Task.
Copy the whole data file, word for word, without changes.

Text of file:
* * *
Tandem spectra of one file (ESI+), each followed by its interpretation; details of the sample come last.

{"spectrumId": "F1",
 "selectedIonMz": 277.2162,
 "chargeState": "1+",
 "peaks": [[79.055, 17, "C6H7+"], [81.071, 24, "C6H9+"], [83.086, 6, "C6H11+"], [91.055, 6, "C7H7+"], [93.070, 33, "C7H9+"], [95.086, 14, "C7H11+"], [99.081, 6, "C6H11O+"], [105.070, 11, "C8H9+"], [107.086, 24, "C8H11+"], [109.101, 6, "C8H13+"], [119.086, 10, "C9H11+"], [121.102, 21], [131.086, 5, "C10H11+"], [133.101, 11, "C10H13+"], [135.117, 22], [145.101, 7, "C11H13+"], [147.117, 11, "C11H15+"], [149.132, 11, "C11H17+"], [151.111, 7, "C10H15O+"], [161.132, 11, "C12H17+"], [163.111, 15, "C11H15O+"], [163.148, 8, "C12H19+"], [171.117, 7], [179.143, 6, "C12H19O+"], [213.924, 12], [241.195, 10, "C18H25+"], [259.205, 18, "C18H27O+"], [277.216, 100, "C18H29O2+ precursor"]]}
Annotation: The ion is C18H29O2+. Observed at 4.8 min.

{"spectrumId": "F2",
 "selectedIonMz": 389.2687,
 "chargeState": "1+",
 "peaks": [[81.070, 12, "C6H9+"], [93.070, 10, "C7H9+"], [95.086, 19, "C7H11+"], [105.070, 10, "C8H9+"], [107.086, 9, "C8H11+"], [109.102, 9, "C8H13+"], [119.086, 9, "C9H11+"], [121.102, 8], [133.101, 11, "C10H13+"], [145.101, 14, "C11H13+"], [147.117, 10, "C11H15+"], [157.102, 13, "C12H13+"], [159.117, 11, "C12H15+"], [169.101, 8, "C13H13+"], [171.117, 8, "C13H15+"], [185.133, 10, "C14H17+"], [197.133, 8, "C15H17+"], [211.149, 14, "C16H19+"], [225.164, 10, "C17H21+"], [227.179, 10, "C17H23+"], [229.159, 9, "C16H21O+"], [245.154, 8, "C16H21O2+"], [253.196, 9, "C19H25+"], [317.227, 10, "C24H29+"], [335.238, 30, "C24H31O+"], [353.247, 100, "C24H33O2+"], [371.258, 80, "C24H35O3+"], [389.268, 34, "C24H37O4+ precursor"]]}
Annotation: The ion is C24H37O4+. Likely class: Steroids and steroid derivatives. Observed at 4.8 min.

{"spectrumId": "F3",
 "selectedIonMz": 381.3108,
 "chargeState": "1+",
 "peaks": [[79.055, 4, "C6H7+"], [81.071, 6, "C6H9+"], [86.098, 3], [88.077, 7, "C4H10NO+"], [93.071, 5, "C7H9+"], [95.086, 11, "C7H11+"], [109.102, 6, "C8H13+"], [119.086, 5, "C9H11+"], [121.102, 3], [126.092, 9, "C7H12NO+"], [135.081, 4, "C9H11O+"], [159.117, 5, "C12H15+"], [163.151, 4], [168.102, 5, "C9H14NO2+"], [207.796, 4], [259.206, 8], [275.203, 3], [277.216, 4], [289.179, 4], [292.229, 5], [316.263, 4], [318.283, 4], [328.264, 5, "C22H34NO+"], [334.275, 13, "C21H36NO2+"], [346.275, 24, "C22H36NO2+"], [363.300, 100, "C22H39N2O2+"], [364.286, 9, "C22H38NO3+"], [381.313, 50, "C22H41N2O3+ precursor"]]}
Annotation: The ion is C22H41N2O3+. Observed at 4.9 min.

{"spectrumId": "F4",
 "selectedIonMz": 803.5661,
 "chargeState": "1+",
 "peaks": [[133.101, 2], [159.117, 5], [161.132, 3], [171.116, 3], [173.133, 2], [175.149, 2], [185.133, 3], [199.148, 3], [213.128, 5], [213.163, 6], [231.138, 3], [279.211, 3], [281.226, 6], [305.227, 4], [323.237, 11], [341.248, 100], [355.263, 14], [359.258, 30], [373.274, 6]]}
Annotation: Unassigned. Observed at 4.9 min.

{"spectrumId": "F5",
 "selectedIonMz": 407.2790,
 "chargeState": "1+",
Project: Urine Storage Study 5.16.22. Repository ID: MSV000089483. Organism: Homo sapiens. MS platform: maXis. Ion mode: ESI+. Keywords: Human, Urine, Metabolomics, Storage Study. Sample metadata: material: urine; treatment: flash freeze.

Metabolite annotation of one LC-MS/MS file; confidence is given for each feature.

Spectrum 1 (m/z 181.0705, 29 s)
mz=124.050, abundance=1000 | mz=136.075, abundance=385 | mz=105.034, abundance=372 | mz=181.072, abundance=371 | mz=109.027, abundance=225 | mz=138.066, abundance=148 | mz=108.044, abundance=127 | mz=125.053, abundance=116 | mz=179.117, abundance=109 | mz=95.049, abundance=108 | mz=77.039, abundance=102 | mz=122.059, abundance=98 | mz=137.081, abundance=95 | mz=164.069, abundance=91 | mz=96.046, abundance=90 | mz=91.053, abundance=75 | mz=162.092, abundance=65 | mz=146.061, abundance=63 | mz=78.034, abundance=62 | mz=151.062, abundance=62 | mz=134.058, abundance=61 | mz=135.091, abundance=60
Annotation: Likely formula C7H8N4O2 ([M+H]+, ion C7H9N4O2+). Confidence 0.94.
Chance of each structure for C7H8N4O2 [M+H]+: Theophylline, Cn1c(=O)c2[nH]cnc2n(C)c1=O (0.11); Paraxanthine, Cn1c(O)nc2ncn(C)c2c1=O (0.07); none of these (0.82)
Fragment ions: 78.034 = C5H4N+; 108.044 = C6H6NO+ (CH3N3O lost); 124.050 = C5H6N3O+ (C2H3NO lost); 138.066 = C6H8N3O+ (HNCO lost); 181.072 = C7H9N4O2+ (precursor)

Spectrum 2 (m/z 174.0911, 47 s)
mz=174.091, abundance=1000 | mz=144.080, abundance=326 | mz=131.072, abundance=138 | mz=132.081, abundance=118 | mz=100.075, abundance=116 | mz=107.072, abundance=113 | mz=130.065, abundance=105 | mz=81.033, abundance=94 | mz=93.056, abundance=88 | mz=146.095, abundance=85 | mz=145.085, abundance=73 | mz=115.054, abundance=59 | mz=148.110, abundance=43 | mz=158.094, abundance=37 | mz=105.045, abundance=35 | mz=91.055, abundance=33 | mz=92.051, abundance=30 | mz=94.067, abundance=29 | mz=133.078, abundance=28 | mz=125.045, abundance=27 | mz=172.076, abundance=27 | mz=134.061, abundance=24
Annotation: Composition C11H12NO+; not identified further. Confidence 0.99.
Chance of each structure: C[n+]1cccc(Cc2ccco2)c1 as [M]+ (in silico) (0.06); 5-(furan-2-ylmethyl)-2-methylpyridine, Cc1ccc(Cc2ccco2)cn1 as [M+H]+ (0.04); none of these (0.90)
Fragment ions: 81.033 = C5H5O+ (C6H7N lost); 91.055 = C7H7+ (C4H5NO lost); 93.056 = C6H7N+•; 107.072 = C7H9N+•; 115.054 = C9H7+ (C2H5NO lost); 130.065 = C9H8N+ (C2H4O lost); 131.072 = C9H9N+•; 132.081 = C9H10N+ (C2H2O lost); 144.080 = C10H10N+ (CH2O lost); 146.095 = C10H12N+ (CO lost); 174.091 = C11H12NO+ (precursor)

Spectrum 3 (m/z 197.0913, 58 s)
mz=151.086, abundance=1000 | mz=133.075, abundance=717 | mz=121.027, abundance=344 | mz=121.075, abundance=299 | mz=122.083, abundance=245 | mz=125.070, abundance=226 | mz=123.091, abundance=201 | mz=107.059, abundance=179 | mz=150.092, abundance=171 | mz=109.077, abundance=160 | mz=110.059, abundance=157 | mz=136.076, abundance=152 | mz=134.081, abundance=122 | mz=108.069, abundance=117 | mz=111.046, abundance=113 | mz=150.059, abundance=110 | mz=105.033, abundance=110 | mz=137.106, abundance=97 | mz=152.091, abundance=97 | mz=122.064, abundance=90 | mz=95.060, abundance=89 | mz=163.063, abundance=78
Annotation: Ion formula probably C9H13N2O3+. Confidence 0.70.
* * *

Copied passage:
Tandem spectra of one file (ESI+), each followed by its interpretation; details of the sample come last.

{"spectrumId": "F1",
 "selectedIonMz": 277.2162,
 "chargeState": "1+",
 "peaks": [[79.055, 17, "C6H7+"], [81.071, 24, "C6H9+"], [83.086, 6, "C6H11+"], [91.055, 6, "C7H7+"], [93.070, 33, "C7H9+"], [95.086, 14, "C7H11+"], [99.081, 6, "C6H11O+"], [105.070, 11, "C8H9+"], [107.086, 24, "C8H11+"], [109.101, 6, "C8H13+"], [119.086, 10, "C9H11+"], [121.102, 21], [131.086, 5, "C10H11+"], [133.101, 11, "C10H13+"], [135.117, 22], [145.101, 7, "C11H13+"], [147.117, 11, "C11H15+"], [149.132, 11, "C11H17+"], [151.111, 7, "C10H15O+"], [161.132, 11, "C12H17+"], [163.111, 15, "C11H15O+"], [163.148, 8, "C12H19+"], [171.117, 7], [179.143, 6, "C12H19O+"], [213.924, 12], [241.195, 10, "C18H25+"], [259.205, 18, "C18H27O+"], [277.216, 100, "C18H29O2+ precursor"]]}
Annotation: The ion is C18H29O2+. Observed at 4.8 min.

{"spectrumId": "F2",
 "selectedIonMz": 389.2687,
 "chargeState": "1+",
 "peaks": [[81.070, 12, "C6H9+"], [93.070, 10, "C7H9+"], [95.086, 19, "C7H11+"], [105.070, 10, "C8H9+"], [107.086, 9, "C8H11+"], [109.102, 9, "C8H13+"], [119.086, 9, "C9H11+"], [121.102, 8], [133.101, 11, "C10H13+"], [145.101, 14, "C11H13+"], [147.117, 10, "C11H15+"], [157.102, 13, "C12H13+"], [159.117, 11, "C12H15+"], [169.101, 8, "C13H13+"], [171.117, 8, "C13H15+"], [185.133, 10, "C14H17+"], [197.133, 8, "C15H17+"], [211.149, 14, "C16H19+"], [225.164, 10, "C17H21+"], [227.179, 10, "C17H23+"], [229.159, 9, "C16H21O+"], [245.154, 8, "C16H21O2+"], [253.196, 9, "C19H25+"], [317.227, 10, "C24H29+"], [335.238, 30, "C24H31O+"], [353.247, 100, "C24H33O2+"], [371.258, 80, "C24H35O3+"], [389.268, 34, "C24H37O4+ precursor"]]}
Annotation: The ion is C24H37O4+. Likely class: Steroids and steroid derivatives. Observed at 4.8 min.

{"spectrumId": "F3",
 "selectedIonMz": 381.3108,
 "chargeState": "1+",
 "peaks": [[79.055, 4, "C6H7+"], [81.071, 6, "C6H9+"], [86.098, 3], [88.077, 7, "C4H10NO+"], [93.071, 5, "C7H9+"], [95.086, 11, "C7H11+"], [109.102, 6, "C8H13+"], [119.086, 5, "C9H11+"], [121.102, 3], [126.092, 9, "C7H12NO+"], [135.081, 4, "C9H11O+"], [159.117, 5, "C12H15+"], [163.151, 4], [168.102, 5, "C9H14NO2+"], [207.796, 4], [259.206, 8], [275.203, 3], [277.216, 4], [289.179, 4], [292.229, 5], [316.263, 4], [318.283, 4], [328.264, 5, "C22H34NO+"], [334.275, 13, "C21H36NO2+"], [346.275, 24, "C22H36NO2+"], [363.300, 100, "C22H39N2O2+"], [364.286, 9, "C22H38NO3+"], [381.313, 50, "C22H41N2O3+ precursor"]]}
Annotation: The ion is C22H41N2O3+. Observed at 4.9 min.

{"spectrumId": "F4",
 "selectedIonMz": 803.5661,
 "chargeState": "1+",
 "peaks": [[133.101, 2], [159.117, 5], [161.132, 3], [171.116, 3], [173.133, 2], [175.149, 2], [185.133, 3], [199.148, 3], [213.128, 5], [213.163, 6], [231.138, 3], [279.211, 3], [281.226, 6], [305.227, 4], [323.237, 11], [341.248, 100], [355.263, 14], [359.258, 30], [373.274, 6]]}
Annotation: Unassigned. Observed at 4.9 min.

{"spectrumId": "F5",
 "selectedIonMz": 407.2790,
 "chargeState": "1+",
Project: Urine Storage Study 5.16.22. Repository ID: MSV000089483. Organism: Homo sapiens. MS platform: maXis. Ion mode: ESI+. Keywords: Human, Urine, Metabolomics, Storage Study. Sample metadata: material: urine; treatment: flash freeze.

Metabolite annotation of one LC-MS/MS file; confidence is given for each feature.

Spectrum 1 (m/z 181.0705, 29 s)
mz=124.050, abundance=1000 | mz=136.075, abundance=385 | mz=105.034, abundance=372 | mz=181.072, abundance=371 | mz=109.027, abundance=225 | mz=138.066, abundance=148 | mz=108.044, abundance=127 | mz=125.053, abundance=116 | mz=179.117, abundance=109 | mz=95.049, abundance=108 | mz=77.039, abundance=102 | mz=122.059, abundance=98 | mz=137.081, abundance=95 | mz=164.069, abundance=91 | mz=96.046, abundance=90 | mz=91.053, abundance=75 | mz=162.092, abundance=65 | mz=146.061, abundance=63 | mz=78.034, abundance=62 | mz=151.062, abundance=62 | mz=134.058, abundance=61 | mz=135.091, abundance=60
Annotation: Likely formula C7H8N4O2 ([M+H]+, ion C7H9N4O2+). Confidence 0.94.
Chance of each structure for C7H8N4O2 [M+H]+: Theophylline, Cn1c(=O)c2[nH]cnc2n(C)c1=O (0.11); Paraxanthine, Cn1c(O)nc2ncn(C)c2c1=O (0.07); none of these (0.82)
Fragment ions: 78.034 = C5H4N+; 108.044 = C6H6NO+ (CH3N3O lost); 124.050 = C5H6N3O+ (C2H3NO lost); 138.066 = C6H8N3O+ (HNCO lost); 181.072 = C7H9N4O2+ (precursor)

Spectrum 2 (m/z 174.0911, 47 s)
mz=174.091, abundance=1000 | mz=144.080, abundance=326 | mz=131.072, abundance=138 | mz=132.081, abundance=118 | mz=100.075, abundance=116 | mz=107.072, abundance=113 | mz=130.065, abundance=105 | mz=81.033, abundance=94 | mz=93.056, abundance=88 | mz=146.095, abundance=85 | mz=145.085, abundance=73 | mz=115.054, abundance=59 | mz=148.110, abundance=43 | mz=158.094, abundance=37 | mz=105.045, abundance=35 | mz=91.055, abundance=33 | mz=92.051, abundance=30 | mz=94.067, abundance=29 | mz=133.078, abundance=28 | mz=125.045, abundance=27 | mz=172.076, abundance=27 | mz=134.061, abundance=24
Annotation: Composition C11H12NO+; not identified further. Confidence 0.99.
Chance of each structure: C[n+]1cccc(Cc2ccco2)c1 as [M]+ (in silico) (0.06); 5-(furan-2-ylmethyl)-2-methylpyridine, Cc1ccc(Cc2ccco2)cn1 as [M+H]+ (0.04); none of these (0.90)
Fragment ions: 81.033 = C5H5O+ (C6H7N lost); 91.055 = C7H7+ (C4H5NO lost); 93.056 = C6H7N+•; 107.072 = C7H9N+•; 115.054 = C9H7+ (C2H5NO lost); 130.065 = C9H8N+ (C2H4O lost); 131.072 = C9H9N+•; 132.081 = C9H10N+ (C2H2O lost); 144.080 = C10H10N+ (CH2O lost); 146.095 = C10H12N+ (CO lost); 174.091 = C11H12NO+ (precursor)

Spectrum 3 (m/z 197.0913, 58 s)
mz=151.086, abundance=1000 | mz=133.075, abundance=717 | mz=121.027, abundance=344 | mz=121.075, abundance=299 | mz=122.083, abundance=245 | mz=125.070, abundance=226 | mz=123.091, abundance=201 | mz=107.059, abundance=179 | mz=150.092, abundance=171 | mz=109.077, abundance=160 | mz=110.059, abundance=157 | mz=136.076, abundance=152 | mz=134.081, abundance=122 | mz=108.069, abundance=117 | mz=111.046, abundance=113 | mz=150.059, abundance=110 | mz=105.033, abundance=110 | mz=137.106, abundance=97 | mz=152.091, abundance=97 | mz=122.064, abundance=90 | mz=95.060, abundance=89 | mz=163.063, abundance=78
Annotation: Ion formula probably C9H13N2O3+. Confidence 0.70.